Usually during training and races I either listen to all my fav hip-hop songs on a rotating playlist called "On My Bullshit" or a complication of absolutely garbage mid-aughts metal throwbacks on my "Middle School Scumbag" playlist. Look, a connoisseur I am not, but I absolutely know how to get pumped up.
Looking at the mountain that day as I milled around the start breathing through the nerves that always crop up before a start, I was reminded of my favorite Portugal. the Man album, "In The Mountain, In The Cloud." It's an album that just absolutely exudes joy, love, presence, nostalgia, and inspires a million other feelings in between. In short, it's awesome, but not necessarily the type of thing I'd listen to during a race.
Still, I followed the instinct, put it on, and proceeded to smile all the way to the top of the mountain. I joked with others in the pack, fist bumped supporters on the side of the trail, and stay tuned into my heartrate and race rhythm. I climbed the mountain, scaled the rock faces while looking down at a sea of clouds no idea what was beneath, and made my way across the ridge. Don't get me wrong, it was hard. But I didn't suffer, I enjoyed it.
Instead of making the mountain the adversary and attacking it with Kendrick, Pusha, or Arch Enemy, I let all that go and just did my thing in my rhythm. I would love to tell you that I brought that feeling right back down to sea level with me and effortlessly incorporated it into my everyday life, but that wouldn't be true.
Still, I am trying. The adversarial mindset is deep rooted in me, but I see what is possible beyond it. You better believe I'm working on making that the norm.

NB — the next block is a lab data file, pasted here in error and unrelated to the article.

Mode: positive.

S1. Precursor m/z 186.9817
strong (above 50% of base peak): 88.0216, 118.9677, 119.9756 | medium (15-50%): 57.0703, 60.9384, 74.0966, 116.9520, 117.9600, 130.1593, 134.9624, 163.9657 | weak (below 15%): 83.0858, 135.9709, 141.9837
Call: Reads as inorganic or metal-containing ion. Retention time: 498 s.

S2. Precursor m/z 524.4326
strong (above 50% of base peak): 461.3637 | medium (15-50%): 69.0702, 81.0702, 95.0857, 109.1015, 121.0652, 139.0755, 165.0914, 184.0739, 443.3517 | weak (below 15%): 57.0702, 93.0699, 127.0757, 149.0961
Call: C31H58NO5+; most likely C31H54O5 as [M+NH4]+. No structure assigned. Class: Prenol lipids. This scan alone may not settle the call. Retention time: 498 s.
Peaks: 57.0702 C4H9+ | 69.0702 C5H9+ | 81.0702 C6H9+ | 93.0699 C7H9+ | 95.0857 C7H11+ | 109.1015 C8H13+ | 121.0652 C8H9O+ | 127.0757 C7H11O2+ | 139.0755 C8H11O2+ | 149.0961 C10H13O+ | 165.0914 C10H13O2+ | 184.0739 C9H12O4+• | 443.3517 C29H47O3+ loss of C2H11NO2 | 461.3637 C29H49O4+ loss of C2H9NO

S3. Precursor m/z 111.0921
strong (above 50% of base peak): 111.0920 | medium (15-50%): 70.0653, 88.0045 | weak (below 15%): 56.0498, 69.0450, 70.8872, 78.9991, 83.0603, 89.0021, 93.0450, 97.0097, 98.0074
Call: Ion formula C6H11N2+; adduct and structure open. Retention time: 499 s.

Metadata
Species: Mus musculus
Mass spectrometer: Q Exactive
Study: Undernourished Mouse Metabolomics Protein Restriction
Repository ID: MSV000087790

What We're Made For
Huh, ends up I am made to do a mountain race. Sure, I might not be made to win it (I'm not a 5'6 115 pound humanoid mountain goat, after all) but that's honestly not my goal.
It's enough to feel the joy of setting a goal, feeling my mind and body respond together as I train, and then getting out there in nature, crossing snowpack in July with a couple hundred other wackos who want to do the same thing.
While I was climbing, I passed people who looked way more suited to a mountain race than me. I also got my doors absolutely blown off by people who my neighbor probably would have wanted to chase down and share some thoughts with.
We were all just out there doing it, on our own but all together, one step at a time. That's true for each of us whether in a mountain race, on a team, in a family, or within our community.
That's a worthy pursuit.
And if not for some worthy pursuit, what else could we possibly be made for?